Nick Foles: A Flacco by any other name?
A few different Davids have slain the Goliath that is Tom Brady over his near two-decade career, but none of them were quite as improbable as Nick Foles. When Foles took over for the injured Carson Wentz in December, it had been close to four full years since his magical 2013 season. In the time since, Foles had thrown about as many interceptions (20) as touchdowns (23) and failed to complete 60 percent of his passes. None of that seemed to matter as he browbeat his way through a trio of formidable playoff opponents, and now fantasy players are left with stars in their eyes over Foles’ future fantasy prospects. It’s an amazing story, but if it sounds a bit like one you’ve heard before, that’s because it is. In fact, Foles’ playoff outburst is eerily similar to Joe Flacco’s from five years ago, and Flacco’s ensuing regression should caution you to keep your expectations for Foles in check.
The easiest way to visualize Foles’ and Flacco’s similar paths is with passer rating. Between the start of the 2014 season and the end of the 2017 regular season, Foles had a pedestrian rating of 77.6, which is basically the same as what Mitchell Trubisky compiled in his 12 games as the Bears quarterback this year. But in the playoffs, Foles jumped his rating to 115.7, way better than any quarterback managed for his 2017 season. Flacco experienced a similar spike from his run as an 88.9-rated passer over the 27 games leading into the 2012 playoffs to 115.3 in his final three playoff games. Meanwhile, a chart of Foles’ and Flacco’s three-game rolling passer ratings in the buildups to their Super Bowl victories shows that each produced his best three-game stretch of passer ratings in those most critical playoff runs.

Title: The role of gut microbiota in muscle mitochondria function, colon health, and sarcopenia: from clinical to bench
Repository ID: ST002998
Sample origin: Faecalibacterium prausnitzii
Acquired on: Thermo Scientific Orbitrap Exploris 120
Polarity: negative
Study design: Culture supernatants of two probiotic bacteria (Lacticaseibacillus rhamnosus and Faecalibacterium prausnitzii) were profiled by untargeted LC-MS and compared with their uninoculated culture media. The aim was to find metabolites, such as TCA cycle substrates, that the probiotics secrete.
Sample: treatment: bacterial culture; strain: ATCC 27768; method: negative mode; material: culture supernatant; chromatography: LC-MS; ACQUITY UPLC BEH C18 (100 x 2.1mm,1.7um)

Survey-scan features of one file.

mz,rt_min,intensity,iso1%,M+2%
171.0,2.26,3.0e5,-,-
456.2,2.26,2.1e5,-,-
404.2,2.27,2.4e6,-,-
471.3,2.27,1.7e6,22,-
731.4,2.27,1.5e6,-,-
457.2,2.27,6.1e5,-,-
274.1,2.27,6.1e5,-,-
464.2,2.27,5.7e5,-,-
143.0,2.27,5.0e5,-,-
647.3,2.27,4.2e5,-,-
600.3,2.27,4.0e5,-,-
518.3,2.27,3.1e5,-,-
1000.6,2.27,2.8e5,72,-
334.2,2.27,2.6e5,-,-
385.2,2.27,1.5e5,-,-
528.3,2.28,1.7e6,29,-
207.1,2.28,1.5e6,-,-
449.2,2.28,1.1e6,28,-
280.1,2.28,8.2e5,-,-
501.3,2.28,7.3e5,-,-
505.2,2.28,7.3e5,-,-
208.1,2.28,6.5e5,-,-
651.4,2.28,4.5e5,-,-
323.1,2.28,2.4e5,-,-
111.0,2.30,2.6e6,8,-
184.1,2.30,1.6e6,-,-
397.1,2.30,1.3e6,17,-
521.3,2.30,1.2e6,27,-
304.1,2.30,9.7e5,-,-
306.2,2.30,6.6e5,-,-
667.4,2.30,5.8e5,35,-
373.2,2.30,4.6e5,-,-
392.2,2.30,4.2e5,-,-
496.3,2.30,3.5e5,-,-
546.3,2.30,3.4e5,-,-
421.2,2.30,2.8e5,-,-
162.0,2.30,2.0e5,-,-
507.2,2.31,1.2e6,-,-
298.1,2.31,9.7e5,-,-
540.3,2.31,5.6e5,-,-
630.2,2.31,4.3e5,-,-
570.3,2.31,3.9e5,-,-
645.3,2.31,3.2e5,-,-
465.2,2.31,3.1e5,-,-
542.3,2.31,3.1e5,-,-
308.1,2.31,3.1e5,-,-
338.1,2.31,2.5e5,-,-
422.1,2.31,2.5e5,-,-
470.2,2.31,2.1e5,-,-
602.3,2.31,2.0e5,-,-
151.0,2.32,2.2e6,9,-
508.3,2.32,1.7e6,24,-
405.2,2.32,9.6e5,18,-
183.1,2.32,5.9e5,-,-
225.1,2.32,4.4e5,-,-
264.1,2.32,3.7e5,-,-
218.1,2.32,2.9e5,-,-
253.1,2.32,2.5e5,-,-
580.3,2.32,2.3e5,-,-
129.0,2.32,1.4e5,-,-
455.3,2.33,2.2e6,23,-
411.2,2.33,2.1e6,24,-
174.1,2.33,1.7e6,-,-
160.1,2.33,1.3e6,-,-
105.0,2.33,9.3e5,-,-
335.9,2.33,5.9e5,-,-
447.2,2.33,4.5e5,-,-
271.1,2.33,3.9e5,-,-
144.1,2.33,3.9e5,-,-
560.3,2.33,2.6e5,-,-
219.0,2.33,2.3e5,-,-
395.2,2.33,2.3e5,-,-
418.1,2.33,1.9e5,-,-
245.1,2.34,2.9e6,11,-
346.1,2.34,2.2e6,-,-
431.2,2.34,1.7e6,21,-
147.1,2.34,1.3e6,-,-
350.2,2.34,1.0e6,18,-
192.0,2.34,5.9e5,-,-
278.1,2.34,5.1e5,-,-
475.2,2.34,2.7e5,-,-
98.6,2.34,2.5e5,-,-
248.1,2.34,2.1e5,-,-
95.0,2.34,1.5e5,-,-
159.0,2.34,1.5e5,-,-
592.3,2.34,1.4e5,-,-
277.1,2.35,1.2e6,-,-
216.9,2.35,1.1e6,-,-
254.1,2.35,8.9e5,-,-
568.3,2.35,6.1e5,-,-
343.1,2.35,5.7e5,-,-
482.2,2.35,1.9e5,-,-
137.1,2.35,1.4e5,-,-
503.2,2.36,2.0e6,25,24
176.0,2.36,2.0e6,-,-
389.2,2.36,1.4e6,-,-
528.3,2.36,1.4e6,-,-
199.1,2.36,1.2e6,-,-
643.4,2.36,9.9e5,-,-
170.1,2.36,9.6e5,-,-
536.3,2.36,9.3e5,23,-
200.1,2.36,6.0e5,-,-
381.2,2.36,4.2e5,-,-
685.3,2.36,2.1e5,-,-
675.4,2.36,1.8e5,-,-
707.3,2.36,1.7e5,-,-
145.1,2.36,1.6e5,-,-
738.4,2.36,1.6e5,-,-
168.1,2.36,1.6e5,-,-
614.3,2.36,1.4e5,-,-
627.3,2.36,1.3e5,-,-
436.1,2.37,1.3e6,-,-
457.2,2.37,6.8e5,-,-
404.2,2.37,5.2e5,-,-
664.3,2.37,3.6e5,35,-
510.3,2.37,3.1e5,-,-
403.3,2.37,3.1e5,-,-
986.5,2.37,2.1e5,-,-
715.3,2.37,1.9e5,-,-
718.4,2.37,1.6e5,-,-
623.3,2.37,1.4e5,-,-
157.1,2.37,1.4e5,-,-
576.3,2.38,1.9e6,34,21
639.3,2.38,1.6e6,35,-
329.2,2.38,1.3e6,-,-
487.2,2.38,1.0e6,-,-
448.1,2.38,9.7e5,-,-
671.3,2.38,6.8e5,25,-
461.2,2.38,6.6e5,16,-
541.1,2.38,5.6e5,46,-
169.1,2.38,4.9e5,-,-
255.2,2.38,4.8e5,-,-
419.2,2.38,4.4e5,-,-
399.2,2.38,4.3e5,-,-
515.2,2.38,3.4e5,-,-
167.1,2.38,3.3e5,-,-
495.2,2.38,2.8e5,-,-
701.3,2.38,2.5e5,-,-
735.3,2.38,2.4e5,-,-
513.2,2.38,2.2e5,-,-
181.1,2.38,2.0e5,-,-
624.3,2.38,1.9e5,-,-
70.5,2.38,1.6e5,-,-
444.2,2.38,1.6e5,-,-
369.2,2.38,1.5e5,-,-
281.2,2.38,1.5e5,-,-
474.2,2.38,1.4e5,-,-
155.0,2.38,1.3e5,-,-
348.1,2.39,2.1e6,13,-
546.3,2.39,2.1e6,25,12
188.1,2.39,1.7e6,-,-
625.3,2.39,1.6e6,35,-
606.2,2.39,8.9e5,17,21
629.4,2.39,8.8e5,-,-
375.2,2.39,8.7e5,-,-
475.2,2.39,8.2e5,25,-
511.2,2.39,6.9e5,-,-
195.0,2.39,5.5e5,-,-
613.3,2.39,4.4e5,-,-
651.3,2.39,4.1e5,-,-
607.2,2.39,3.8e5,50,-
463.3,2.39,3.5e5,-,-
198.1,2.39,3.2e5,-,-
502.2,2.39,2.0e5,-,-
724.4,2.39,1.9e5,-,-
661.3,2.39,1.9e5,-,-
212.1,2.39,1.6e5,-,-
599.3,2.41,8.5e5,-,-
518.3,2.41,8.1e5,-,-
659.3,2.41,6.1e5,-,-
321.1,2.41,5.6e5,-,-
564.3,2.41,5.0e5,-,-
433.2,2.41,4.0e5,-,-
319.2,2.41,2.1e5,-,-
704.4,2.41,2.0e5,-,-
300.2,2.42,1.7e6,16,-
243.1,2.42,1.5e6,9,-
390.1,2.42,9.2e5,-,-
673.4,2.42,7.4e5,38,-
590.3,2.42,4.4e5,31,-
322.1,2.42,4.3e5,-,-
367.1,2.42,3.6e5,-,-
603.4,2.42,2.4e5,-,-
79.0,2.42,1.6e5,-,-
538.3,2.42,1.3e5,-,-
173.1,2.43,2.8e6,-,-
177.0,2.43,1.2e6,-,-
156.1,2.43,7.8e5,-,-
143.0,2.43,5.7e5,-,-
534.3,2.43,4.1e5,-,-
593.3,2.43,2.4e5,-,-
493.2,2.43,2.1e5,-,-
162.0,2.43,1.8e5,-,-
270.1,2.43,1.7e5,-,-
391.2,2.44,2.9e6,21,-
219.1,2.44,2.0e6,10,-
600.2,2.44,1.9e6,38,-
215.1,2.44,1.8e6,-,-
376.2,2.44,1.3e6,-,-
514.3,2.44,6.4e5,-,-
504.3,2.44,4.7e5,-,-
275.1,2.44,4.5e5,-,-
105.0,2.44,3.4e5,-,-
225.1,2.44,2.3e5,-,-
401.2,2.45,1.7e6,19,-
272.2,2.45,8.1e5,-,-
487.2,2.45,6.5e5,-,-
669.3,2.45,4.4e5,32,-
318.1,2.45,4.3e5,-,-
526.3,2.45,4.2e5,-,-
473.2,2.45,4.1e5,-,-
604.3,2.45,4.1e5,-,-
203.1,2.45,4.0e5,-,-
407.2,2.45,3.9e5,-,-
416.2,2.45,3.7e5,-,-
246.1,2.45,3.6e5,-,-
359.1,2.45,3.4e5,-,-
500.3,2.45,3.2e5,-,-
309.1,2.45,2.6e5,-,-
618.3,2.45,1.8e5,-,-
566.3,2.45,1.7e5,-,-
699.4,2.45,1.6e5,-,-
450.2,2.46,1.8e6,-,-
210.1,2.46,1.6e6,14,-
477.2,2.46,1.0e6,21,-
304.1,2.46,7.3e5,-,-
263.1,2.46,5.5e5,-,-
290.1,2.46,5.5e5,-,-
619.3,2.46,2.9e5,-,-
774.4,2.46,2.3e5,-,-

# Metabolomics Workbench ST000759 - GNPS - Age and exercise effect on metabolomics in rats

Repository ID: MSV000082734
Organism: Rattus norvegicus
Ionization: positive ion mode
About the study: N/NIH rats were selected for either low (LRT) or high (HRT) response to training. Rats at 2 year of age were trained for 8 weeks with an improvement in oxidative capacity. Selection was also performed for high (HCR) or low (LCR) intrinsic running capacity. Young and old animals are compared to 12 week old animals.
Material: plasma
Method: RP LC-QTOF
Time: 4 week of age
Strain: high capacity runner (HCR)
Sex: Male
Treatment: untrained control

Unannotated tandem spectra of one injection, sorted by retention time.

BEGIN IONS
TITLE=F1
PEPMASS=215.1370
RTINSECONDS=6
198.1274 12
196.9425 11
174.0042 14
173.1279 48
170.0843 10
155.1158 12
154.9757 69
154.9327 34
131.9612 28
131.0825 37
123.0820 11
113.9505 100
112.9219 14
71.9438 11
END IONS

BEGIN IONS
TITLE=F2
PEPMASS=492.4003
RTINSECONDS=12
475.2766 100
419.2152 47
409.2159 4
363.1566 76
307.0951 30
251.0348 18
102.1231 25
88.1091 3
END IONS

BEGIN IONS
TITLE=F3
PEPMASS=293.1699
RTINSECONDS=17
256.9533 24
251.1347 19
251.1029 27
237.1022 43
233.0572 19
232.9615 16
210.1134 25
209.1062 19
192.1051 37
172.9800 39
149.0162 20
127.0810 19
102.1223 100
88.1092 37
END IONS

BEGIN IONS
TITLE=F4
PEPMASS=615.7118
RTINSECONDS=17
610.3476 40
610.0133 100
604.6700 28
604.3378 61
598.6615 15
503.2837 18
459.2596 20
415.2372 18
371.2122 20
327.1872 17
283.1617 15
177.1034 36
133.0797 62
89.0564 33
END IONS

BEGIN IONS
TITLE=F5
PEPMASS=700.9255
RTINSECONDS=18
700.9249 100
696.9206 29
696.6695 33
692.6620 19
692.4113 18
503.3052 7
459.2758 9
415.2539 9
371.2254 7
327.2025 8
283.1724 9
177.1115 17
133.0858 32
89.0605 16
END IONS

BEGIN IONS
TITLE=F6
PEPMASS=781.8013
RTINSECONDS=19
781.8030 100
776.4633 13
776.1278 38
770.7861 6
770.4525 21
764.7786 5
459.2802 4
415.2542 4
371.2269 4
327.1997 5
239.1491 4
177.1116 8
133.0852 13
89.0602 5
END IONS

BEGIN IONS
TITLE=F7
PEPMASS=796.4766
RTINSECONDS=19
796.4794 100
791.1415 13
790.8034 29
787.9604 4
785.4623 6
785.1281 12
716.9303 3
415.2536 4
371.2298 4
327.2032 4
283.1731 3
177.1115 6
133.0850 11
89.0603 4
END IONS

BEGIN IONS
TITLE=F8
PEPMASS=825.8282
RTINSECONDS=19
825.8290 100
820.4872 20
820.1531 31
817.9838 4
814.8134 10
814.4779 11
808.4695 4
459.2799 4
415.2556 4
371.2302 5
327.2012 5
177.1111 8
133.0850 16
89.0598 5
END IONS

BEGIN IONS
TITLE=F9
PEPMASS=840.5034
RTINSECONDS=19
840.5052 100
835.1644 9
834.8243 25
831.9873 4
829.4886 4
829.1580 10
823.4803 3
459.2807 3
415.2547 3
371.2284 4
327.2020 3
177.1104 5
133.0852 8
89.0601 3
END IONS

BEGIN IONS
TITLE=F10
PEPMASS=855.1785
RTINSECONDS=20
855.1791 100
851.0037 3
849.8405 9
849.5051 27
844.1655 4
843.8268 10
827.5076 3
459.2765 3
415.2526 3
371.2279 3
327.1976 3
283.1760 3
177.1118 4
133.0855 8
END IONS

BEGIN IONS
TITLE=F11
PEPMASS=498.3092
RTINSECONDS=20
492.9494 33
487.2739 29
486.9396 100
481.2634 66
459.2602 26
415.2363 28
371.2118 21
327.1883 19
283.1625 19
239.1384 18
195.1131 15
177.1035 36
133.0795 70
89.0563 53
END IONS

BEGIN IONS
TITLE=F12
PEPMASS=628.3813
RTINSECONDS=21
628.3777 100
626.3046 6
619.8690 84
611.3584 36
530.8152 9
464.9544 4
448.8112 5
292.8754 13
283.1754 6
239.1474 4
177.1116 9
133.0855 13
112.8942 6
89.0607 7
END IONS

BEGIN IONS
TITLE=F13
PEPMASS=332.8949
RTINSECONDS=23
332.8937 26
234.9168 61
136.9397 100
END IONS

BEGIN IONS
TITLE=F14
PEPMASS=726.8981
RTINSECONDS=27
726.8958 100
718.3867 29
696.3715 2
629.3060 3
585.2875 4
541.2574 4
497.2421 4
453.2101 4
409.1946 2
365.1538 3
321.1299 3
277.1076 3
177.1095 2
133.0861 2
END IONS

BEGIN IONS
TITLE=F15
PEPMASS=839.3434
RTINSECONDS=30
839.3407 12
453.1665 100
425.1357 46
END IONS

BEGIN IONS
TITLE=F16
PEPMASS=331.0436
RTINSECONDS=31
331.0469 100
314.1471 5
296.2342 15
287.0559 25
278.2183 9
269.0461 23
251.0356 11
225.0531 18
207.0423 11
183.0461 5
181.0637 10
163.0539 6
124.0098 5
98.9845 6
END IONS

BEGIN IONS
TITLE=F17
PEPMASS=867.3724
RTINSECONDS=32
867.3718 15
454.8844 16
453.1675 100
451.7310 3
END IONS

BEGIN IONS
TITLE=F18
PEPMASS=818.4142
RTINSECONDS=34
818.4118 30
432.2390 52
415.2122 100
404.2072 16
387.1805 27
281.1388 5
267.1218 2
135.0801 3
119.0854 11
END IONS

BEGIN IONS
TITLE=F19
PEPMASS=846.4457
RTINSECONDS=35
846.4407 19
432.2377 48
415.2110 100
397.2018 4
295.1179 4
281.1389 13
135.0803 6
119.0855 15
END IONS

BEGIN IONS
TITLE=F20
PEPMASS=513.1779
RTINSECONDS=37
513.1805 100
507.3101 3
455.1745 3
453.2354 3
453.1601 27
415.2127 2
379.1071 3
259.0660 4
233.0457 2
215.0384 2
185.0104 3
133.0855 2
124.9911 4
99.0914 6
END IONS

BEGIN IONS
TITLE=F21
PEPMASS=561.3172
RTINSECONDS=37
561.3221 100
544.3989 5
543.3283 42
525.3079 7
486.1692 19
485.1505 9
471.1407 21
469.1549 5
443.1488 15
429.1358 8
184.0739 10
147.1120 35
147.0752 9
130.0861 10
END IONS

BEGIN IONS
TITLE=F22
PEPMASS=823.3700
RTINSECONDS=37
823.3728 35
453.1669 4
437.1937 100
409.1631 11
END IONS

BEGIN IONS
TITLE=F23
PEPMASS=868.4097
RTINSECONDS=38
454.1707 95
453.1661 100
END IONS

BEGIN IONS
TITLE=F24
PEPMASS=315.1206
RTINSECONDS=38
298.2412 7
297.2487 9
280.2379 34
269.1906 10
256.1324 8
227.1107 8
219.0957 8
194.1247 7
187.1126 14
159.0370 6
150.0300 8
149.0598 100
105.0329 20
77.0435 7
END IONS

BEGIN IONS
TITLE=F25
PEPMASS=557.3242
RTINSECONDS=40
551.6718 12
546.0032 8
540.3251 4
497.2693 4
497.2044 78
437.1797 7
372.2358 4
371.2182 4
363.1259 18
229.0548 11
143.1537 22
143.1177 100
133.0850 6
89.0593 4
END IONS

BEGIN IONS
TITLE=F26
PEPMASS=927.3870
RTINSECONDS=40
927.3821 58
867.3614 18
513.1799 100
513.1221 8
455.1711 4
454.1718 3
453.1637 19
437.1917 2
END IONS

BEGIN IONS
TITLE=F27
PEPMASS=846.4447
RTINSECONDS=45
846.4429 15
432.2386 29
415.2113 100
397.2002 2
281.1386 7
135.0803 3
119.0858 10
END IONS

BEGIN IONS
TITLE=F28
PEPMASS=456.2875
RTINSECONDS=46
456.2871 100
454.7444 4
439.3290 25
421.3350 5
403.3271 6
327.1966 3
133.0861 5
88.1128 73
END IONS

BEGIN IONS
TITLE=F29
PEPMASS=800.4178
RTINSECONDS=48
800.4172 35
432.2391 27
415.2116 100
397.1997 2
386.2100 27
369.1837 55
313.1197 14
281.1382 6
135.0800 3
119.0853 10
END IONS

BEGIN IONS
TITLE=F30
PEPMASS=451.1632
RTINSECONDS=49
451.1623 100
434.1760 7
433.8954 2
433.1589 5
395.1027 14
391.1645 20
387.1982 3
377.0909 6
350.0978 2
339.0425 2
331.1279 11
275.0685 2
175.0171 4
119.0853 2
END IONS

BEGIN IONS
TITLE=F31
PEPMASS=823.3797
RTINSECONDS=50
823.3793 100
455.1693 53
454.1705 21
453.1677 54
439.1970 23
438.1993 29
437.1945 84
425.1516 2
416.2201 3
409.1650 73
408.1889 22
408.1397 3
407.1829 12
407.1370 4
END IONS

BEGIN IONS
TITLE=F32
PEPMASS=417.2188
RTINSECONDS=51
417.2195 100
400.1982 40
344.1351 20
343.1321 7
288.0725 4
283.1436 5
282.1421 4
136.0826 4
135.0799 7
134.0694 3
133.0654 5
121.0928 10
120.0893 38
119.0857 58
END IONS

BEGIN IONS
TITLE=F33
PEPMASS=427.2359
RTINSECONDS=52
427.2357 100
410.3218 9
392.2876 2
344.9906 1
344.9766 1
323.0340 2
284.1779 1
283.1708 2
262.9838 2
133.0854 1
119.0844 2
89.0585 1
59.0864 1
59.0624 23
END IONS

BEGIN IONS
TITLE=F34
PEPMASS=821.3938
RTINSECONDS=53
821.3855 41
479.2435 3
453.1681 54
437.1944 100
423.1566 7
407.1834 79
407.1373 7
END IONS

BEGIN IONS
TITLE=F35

The important thing to consider is that, apart from the timing, a three-game run of that quality of a passer rating isn’t unusual, even for a run-of-the-mill fantasy quarterback. Alex Smith had three such stretches in 2017, Andy Dalton had two, and even Blake Bortles had one. Foles got hot at the best possible time, but that doesn’t mean he is suddenly a QB1.
I expect many NFL teams will share my expressed caution in their evaluation of Foles, but it only takes one to have conviction in the reality of his breakout and become willing to trade more for him than the Eagles can reasonably decline for their presumed backup quarterback. I’m not even sure that’s the wrong approach to take for teams who need a quarterback. That question requires teams to weigh the odds Foles is closer to what he showed in the playoffs than what he showed in the several previous years against the odds they can acquire a franchise passer via the draft or free agency. And Foles certainly wouldn’t be the first quarterback to demonstrate his breakout in a three-game passer rating spike. The most obvious example of that in recent seasons is Kirk Cousins, who parlayed his improvements from late in the 2015 season into back-to-back top-five fantasy years.
|Biggest Late-Season Passer Rating Spikes from Non-Elite QBs, 2011-17|
|Season||Weeks||Passer||Prev 27 Gms||3-Game Run||Diff|
Where Cousins and to a lesser extent Ryan Fitzpatrick succeeded, many more quarterbacks, from Geno Smith to Matt Moore to Kellen Clemens, failed to maintain the jump in their quality of play they showed in a three-game hot streak. And that all-in approach teams might reasonably take with Foles because of the outsized importance of quarterback play to team success should not apply to fantasy players who do not face the same scarcity at the position. Yes, sleeper hits can make your fantasy season, but this analysis sees Foles’ playoff run as a similar harbinger of fantasy potential as the spikes Blake Bortles and Jameis Winston saw late in 2017. Before you treat Foles any differently, consider whether your only reason is the halo effect of Foles’ Super Bowl victory.